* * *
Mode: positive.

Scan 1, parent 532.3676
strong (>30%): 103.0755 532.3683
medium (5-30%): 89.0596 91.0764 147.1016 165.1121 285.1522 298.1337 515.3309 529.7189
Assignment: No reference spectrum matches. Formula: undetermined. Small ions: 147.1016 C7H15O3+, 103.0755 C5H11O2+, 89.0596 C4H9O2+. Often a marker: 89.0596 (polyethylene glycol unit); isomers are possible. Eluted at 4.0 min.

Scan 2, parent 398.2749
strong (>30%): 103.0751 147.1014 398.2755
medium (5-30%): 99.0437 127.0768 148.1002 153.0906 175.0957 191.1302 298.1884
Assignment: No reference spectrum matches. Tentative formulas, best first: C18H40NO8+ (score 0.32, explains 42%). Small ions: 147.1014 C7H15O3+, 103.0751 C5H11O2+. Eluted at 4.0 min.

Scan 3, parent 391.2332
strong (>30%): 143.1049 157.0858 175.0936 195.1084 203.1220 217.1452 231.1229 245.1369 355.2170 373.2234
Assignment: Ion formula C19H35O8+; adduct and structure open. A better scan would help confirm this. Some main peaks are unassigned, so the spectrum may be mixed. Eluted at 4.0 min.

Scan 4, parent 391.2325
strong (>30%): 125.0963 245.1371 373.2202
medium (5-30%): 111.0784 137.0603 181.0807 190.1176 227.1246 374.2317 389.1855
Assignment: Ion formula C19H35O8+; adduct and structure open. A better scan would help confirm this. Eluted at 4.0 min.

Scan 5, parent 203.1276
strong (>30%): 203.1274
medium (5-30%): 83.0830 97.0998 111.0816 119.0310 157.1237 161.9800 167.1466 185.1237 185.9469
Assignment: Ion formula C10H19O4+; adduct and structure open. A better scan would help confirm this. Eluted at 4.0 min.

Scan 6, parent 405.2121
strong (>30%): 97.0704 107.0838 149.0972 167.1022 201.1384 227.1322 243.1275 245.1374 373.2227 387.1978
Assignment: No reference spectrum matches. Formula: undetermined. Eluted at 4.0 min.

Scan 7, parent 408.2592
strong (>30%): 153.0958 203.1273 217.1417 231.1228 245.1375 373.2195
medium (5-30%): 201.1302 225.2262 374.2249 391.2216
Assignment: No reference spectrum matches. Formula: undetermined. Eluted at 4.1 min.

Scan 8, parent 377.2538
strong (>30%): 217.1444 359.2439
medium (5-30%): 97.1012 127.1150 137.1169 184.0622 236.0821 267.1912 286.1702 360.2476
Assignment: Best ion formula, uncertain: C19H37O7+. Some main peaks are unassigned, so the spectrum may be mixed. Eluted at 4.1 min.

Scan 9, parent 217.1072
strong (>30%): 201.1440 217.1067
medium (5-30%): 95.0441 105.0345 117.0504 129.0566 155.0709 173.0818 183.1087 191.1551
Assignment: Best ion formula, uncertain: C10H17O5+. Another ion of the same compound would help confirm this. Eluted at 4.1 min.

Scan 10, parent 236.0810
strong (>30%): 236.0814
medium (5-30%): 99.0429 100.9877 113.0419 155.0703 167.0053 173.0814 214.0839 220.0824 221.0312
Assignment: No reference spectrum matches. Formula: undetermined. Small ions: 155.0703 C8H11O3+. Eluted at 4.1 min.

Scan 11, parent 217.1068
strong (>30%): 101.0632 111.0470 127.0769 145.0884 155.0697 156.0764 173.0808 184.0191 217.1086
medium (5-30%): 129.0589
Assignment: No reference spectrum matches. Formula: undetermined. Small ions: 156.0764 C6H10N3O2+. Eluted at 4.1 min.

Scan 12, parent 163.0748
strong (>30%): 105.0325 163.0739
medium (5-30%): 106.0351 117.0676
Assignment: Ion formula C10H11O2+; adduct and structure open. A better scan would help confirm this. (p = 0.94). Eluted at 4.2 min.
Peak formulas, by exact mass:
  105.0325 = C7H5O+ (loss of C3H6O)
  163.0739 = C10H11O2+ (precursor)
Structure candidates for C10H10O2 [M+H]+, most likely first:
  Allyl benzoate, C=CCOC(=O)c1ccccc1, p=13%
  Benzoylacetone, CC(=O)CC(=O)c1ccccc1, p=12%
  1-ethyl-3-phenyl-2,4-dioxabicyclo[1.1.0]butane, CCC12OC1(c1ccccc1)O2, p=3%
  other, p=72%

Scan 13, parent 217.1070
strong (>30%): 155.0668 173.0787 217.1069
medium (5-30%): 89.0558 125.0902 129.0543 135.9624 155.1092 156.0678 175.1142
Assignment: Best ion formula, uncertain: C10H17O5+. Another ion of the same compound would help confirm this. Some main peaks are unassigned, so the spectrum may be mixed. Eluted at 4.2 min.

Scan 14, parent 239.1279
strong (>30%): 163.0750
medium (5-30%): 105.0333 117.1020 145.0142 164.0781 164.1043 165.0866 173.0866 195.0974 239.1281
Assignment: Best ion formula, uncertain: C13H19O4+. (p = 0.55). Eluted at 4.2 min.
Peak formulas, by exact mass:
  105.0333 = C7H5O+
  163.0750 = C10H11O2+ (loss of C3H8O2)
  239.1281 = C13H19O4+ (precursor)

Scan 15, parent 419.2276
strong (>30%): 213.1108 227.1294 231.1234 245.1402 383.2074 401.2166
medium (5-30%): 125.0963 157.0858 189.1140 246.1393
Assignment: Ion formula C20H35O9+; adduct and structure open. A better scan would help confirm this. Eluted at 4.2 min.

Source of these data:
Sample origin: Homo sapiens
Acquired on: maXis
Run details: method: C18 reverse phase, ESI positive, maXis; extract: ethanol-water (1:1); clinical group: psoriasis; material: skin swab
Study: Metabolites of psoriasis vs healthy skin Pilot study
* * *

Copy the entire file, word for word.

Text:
Mode: positive.

Scan 1, parent 532.3676
strong (>30%): 103.0755 532.3683
medium (5-30%): 89.0596 91.0764 147.1016 165.1121 285.1522 298.1337 515.3309 529.7189
Assignment: No reference spectrum matches. Formula: undetermined. Small ions: 147.1016 C7H15O3+, 103.0755 C5H11O2+, 89.0596 C4H9O2+. Often a marker: 89.0596 (polyethylene glycol unit); isomers are possible. Eluted at 4.0 min.

Scan 2, parent 398.2749
strong (>30%): 103.0751 147.1014 398.2755
medium (5-30%): 99.0437 127.0768 148.1002 153.0906 175.0957 191.1302 298.1884
Assignment: No reference spectrum matches. Tentative formulas, best first: C18H40NO8+ (score 0.32, explains 42%). Small ions: 147.1014 C7H15O3+, 103.0751 C5H11O2+. Eluted at 4.0 min.

Scan 3, parent 391.2332
strong (>30%): 143.1049 157.0858 175.0936 195.1084 203.1220 217.1452 231.1229 245.1369 355.2170 373.2234
Assignment: Ion formula C19H35O8+; adduct and structure open. A better scan would help confirm this. Some main peaks are unassigned, so the spectrum may be mixed. Eluted at 4.0 min.

Scan 4, parent 391.2325
strong (>30%): 125.0963 245.1371 373.2202
medium (5-30%): 111.0784 137.0603 181.0807 190.1176 227.1246 374.2317 389.1855
Assignment: Ion formula C19H35O8+; adduct and structure open. A better scan would help confirm this. Eluted at 4.0 min.

Scan 5, parent 203.1276
strong (>30%): 203.1274
medium (5-30%): 83.0830 97.0998 111.0816 119.0310 157.1237 161.9800 167.1466 185.1237 185.9469
Assignment: Ion formula C10H19O4+; adduct and structure open. A better scan would help confirm this. Eluted at 4.0 min.

Scan 6, parent 405.2121
strong (>30%): 97.0704 107.0838 149.0972 167.1022 201.1384 227.1322 243.1275 245.1374 373.2227 387.1978
Assignment: No reference spectrum matches. Formula: undetermined. Eluted at 4.0 min.

Scan 7, parent 408.2592
strong (>30%): 153.0958 203.1273 217.1417 231.1228 245.1375 373.2195
medium (5-30%): 201.1302 225.2262 374.2249 391.2216
Assignment: No reference spectrum matches. Formula: undetermined. Eluted at 4.1 min.

Scan 8, parent 377.2538
strong (>30%): 217.1444 359.2439
medium (5-30%): 97.1012 127.1150 137.1169 184.0622 236.0821 267.1912 286.1702 360.2476
Assignment: Best ion formula, uncertain: C19H37O7+. Some main peaks are unassigned, so the spectrum may be mixed. Eluted at 4.1 min.

Scan 9, parent 217.1072
strong (>30%): 201.1440 217.1067
medium (5-30%): 95.0441 105.0345 117.0504 129.0566 155.0709 173.0818 183.1087 191.1551
Assignment: Best ion formula, uncertain: C10H17O5+. Another ion of the same compound would help confirm this. Eluted at 4.1 min.

Scan 10, parent 236.0810
strong (>30%): 236.0814
medium (5-30%): 99.0429 100.9877 113.0419 155.0703 167.0053 173.0814 214.0839 220.0824 221.0312
Assignment: No reference spectrum matches. Formula: undetermined. Small ions: 155.0703 C8H11O3+. Eluted at 4.1 min.

Scan 11, parent 217.1068
strong (>30%): 101.0632 111.0470 127.0769 145.0884 155.0697 156.0764 173.0808 184.0191 217.1086
medium (5-30%): 129.0589
Assignment: No reference spectrum matches. Formula: undetermined. Small ions: 156.0764 C6H10N3O2+. Eluted at 4.1 min.

Scan 12, parent 163.0748
strong (>30%): 105.0325 163.0739
medium (5-30%): 106.0351 117.0676
Assignment: Ion formula C10H11O2+; adduct and structure open. A better scan would help confirm this. (p = 0.94). Eluted at 4.2 min.
Peak formulas, by exact mass:
  105.0325 = C7H5O+ (loss of C3H6O)
  163.0739 = C10H11O2+ (precursor)
Structure candidates for C10H10O2 [M+H]+, most likely first:
  Allyl benzoate, C=CCOC(=O)c1ccccc1, p=13%
  Benzoylacetone, CC(=O)CC(=O)c1ccccc1, p=12%
  1-ethyl-3-phenyl-2,4-dioxabicyclo[1.1.0]butane, CCC12OC1(c1ccccc1)O2, p=3%
  other, p=72%

Scan 13, parent 217.1070
strong (>30%): 155.0668 173.0787 217.1069
medium (5-30%): 89.0558 125.0902 129.0543 135.9624 155.1092 156.0678 175.1142
Assignment: Best ion formula, uncertain: C10H17O5+. Another ion of the same compound would help confirm this. Some main peaks are unassigned, so the spectrum may be mixed. Eluted at 4.2 min.

Scan 14, parent 239.1279
strong (>30%): 163.0750
medium (5-30%): 105.0333 117.1020 145.0142 164.0781 164.1043 165.0866 173.0866 195.0974 239.1281
Assignment: Best ion formula, uncertain: C13H19O4+. (p = 0.55). Eluted at 4.2 min.
Peak formulas, by exact mass:
  105.0333 = C7H5O+
  163.0750 = C10H11O2+ (loss of C3H8O2)
  239.1281 = C13H19O4+ (precursor)

Scan 15, parent 419.2276
strong (>30%): 213.1108 227.1294 231.1234 245.1402 383.2074 401.2166
medium (5-30%): 125.0963 157.0858 189.1140 246.1393
Assignment: Ion formula C20H35O9+; adduct and structure open. A better scan would help confirm this. Eluted at 4.2 min.

Source of these data:
Sample origin: Homo sapiens
Acquired on: maXis
Run details: method: C18 reverse phase, ESI positive, maXis; extract: ethanol-water (1:1); clinical group: psoriasis; material: skin swab
Study: Metabolites of psoriasis vs healthy skin Pilot study